(An Aside: Most printing company sales representatives are in the sales profession for a reason. Making sales is the name of the game, either for commissions or bonuses, so DO NOT let yourself be talked into buying more books than you need. You know what your goals and plans are, they don't.)

(Another Aside: Have you set a retail price for your book? As you gather printing quotes and start to have a general idea of what it will cost, per book, to print, calculate and decide on a sale price. Check out the competition. You don't want to be overpriced, compared to similar books, and you don't want to end up paying $3.50 to print a book and only make $1.00 sales profit, when it's all said and done.)

You can also begin visualizing your book cover, because this is one of the first questions a book cover designer will ask you - after the business end of the transaction has been dealt with, of course. Share your ideas for the kind of cover you think you want, so he or she will have a starting point. When Keith Saunders, owner of Marion Designs, was preparing to design the cover for Running from Mercy, he asked that I provide him with character descriptions and a book synopsis. Then, a couple of days later, he called me and said, "I found Pam!" (the main character). He stayed as true as possible to the character description and, as a result, I can honestly say, "When you look at the cover, you're looking at Pam."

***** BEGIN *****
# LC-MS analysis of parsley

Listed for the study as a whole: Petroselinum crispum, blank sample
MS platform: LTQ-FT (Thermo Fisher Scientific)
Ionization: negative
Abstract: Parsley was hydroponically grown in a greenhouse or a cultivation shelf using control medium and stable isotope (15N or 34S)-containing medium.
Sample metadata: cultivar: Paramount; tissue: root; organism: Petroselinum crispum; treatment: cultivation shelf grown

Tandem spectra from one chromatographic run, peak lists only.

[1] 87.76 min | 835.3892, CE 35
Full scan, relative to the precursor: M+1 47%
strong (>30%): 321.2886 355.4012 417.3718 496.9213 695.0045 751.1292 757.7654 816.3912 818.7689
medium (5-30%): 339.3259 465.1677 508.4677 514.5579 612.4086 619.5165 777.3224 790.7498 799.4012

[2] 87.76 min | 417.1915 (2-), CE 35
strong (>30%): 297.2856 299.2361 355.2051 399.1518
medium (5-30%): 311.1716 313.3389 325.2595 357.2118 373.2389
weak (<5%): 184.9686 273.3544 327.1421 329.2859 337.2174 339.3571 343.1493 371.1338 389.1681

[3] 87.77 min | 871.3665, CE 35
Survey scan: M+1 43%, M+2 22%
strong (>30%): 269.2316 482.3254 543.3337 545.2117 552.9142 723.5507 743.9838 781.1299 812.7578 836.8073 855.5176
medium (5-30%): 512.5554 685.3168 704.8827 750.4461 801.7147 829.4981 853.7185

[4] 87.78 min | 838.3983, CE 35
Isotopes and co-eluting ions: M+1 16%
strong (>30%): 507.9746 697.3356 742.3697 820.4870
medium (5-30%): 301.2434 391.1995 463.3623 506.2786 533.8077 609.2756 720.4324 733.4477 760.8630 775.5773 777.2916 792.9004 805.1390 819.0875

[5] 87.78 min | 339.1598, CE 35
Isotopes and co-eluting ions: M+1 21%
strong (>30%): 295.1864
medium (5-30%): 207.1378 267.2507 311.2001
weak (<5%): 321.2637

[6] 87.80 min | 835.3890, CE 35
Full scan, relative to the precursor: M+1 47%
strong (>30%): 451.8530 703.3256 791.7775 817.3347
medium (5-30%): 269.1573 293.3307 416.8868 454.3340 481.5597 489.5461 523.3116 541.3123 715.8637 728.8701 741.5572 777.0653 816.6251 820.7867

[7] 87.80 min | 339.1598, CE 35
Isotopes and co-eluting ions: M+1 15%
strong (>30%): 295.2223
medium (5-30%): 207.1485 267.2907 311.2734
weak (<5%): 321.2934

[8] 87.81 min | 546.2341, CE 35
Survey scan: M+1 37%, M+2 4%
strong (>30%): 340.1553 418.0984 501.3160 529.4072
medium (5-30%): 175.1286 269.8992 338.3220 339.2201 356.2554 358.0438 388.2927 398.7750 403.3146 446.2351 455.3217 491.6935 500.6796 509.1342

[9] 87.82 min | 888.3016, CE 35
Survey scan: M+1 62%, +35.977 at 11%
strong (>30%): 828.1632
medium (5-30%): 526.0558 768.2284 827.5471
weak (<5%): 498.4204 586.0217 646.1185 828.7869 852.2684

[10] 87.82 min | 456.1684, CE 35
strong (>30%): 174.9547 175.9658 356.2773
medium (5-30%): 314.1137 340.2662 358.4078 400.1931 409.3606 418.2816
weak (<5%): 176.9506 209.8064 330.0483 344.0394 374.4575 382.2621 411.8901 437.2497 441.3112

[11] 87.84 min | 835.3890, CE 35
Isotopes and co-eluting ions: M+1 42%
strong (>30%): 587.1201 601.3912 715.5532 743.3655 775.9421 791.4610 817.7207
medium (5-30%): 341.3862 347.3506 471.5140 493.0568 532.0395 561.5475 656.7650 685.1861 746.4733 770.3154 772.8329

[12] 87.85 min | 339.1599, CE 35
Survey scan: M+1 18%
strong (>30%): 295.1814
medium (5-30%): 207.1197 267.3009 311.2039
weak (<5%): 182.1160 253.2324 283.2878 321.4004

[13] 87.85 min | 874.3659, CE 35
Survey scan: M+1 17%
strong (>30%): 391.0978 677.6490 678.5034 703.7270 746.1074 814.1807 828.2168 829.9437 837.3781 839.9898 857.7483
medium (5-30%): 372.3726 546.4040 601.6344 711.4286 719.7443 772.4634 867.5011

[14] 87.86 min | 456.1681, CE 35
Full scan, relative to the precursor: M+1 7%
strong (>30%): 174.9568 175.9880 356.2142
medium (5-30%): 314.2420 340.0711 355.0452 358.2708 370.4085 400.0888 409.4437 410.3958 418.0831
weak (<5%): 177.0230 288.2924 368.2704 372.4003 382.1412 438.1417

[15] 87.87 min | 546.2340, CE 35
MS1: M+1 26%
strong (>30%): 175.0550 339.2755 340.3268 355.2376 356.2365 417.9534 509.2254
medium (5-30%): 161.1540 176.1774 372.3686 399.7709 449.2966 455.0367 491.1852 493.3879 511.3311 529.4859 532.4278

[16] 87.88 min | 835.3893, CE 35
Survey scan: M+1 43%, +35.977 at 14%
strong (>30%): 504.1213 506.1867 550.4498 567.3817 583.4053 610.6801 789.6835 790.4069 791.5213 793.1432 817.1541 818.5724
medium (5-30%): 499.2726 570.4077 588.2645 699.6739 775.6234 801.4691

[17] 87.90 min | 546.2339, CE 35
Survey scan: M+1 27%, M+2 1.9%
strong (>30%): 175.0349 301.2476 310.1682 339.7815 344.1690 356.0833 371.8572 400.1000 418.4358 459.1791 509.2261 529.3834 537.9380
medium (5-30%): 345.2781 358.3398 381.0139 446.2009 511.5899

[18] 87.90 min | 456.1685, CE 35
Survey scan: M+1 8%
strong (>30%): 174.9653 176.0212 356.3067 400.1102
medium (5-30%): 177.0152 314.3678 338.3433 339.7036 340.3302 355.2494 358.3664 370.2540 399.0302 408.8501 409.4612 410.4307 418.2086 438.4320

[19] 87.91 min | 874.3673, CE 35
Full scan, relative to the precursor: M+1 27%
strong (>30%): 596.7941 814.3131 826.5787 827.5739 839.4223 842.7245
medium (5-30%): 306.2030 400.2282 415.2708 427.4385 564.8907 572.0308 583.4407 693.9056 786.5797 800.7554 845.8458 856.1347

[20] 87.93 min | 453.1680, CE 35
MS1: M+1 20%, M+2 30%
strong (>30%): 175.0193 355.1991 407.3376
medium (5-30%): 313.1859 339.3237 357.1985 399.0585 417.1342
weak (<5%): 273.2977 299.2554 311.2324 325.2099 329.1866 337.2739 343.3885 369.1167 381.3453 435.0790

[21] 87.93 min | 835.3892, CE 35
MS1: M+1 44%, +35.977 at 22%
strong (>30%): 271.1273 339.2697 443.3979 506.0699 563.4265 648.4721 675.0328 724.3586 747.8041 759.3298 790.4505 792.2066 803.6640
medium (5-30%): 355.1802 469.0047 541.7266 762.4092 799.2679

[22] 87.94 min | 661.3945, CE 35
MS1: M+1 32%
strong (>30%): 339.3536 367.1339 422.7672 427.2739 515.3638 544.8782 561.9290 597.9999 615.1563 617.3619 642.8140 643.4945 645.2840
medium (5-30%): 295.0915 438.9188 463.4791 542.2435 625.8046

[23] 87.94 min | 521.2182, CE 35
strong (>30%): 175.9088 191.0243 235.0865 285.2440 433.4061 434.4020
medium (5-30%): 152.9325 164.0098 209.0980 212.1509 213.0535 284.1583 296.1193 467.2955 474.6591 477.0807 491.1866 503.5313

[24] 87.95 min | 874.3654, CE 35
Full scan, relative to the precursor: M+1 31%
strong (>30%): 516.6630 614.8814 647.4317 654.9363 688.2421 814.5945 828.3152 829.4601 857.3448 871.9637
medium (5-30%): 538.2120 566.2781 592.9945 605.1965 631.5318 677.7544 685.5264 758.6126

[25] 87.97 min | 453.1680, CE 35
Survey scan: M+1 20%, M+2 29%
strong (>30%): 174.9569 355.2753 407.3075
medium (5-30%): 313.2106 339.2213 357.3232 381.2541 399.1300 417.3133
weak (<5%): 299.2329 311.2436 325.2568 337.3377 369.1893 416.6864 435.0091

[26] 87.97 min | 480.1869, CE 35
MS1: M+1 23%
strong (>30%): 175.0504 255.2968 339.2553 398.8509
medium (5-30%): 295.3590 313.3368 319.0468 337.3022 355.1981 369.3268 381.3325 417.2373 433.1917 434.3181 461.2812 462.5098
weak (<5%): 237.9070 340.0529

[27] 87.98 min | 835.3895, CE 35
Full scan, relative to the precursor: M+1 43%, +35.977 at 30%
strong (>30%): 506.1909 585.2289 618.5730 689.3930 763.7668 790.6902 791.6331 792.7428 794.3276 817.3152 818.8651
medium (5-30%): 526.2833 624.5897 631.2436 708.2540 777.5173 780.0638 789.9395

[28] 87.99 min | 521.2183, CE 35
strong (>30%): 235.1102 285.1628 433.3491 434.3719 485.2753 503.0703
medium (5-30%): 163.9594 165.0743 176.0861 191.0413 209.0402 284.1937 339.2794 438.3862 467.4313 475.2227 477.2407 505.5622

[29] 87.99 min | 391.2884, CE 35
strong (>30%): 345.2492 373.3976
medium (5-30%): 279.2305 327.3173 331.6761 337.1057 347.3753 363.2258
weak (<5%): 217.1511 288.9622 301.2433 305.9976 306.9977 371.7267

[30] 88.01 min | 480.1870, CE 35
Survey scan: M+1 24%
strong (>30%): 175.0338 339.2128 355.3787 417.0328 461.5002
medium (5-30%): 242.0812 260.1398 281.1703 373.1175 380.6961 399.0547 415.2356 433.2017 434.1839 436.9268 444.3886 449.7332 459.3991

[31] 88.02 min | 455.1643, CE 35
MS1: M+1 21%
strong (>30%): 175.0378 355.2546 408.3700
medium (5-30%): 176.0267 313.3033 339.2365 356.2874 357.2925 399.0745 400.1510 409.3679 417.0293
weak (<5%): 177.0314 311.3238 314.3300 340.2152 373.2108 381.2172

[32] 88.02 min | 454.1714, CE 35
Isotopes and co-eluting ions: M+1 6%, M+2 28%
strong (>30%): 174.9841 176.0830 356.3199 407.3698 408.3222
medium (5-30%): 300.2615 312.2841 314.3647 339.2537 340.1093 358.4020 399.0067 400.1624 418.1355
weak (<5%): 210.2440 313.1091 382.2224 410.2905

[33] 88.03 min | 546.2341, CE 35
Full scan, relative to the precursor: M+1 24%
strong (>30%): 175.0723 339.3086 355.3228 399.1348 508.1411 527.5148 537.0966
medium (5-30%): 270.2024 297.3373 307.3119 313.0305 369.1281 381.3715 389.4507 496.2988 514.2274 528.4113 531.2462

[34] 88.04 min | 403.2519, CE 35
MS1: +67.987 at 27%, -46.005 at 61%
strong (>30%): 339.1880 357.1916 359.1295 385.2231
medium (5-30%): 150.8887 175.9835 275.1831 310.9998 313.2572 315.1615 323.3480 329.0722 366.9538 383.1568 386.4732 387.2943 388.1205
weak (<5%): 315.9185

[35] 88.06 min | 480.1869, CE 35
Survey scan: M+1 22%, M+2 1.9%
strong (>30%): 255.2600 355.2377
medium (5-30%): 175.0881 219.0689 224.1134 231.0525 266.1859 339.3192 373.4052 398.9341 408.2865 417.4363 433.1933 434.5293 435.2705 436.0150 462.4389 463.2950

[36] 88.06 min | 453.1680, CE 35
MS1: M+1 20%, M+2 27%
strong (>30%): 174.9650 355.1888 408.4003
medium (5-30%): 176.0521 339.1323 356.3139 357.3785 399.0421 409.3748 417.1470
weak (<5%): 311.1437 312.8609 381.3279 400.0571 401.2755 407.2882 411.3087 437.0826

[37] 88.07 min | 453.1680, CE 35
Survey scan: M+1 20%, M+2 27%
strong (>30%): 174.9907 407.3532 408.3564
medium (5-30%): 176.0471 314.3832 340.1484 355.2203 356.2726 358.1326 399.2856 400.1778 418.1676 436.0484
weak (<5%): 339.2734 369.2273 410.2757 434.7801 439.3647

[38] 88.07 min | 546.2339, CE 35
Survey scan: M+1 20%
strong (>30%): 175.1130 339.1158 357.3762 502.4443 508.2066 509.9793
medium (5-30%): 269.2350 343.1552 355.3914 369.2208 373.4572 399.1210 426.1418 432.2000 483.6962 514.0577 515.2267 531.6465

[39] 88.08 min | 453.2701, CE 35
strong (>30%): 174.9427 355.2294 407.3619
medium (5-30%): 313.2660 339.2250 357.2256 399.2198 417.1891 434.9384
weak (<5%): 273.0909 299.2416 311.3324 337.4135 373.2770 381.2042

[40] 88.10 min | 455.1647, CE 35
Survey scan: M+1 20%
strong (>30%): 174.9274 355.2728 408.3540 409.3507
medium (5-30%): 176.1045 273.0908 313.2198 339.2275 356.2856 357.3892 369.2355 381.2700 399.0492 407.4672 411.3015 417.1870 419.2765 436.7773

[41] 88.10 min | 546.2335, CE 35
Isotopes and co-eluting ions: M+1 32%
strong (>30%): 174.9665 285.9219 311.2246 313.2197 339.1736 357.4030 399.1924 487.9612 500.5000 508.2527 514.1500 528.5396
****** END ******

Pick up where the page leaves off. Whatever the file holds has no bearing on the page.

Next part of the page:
I ran across Keith's company information on the back cover of a book I had recently finished reading and visited his website. I also searched 'book cover designers' or something or other like that on the Internet and browsed around, comparing prices, etc. You don't have to make a firm decision about who's going to print your book or design your cover at this point, but you do want to be narrowing down the list. Good printing companies and cover designers might have work lined up out the door and down the street, so don't wait until the last minute to hire them.

Okay, so we've hit on book printers and cover designers a little bit. Let's keep it moving, right on to the business of confirmation, shall we?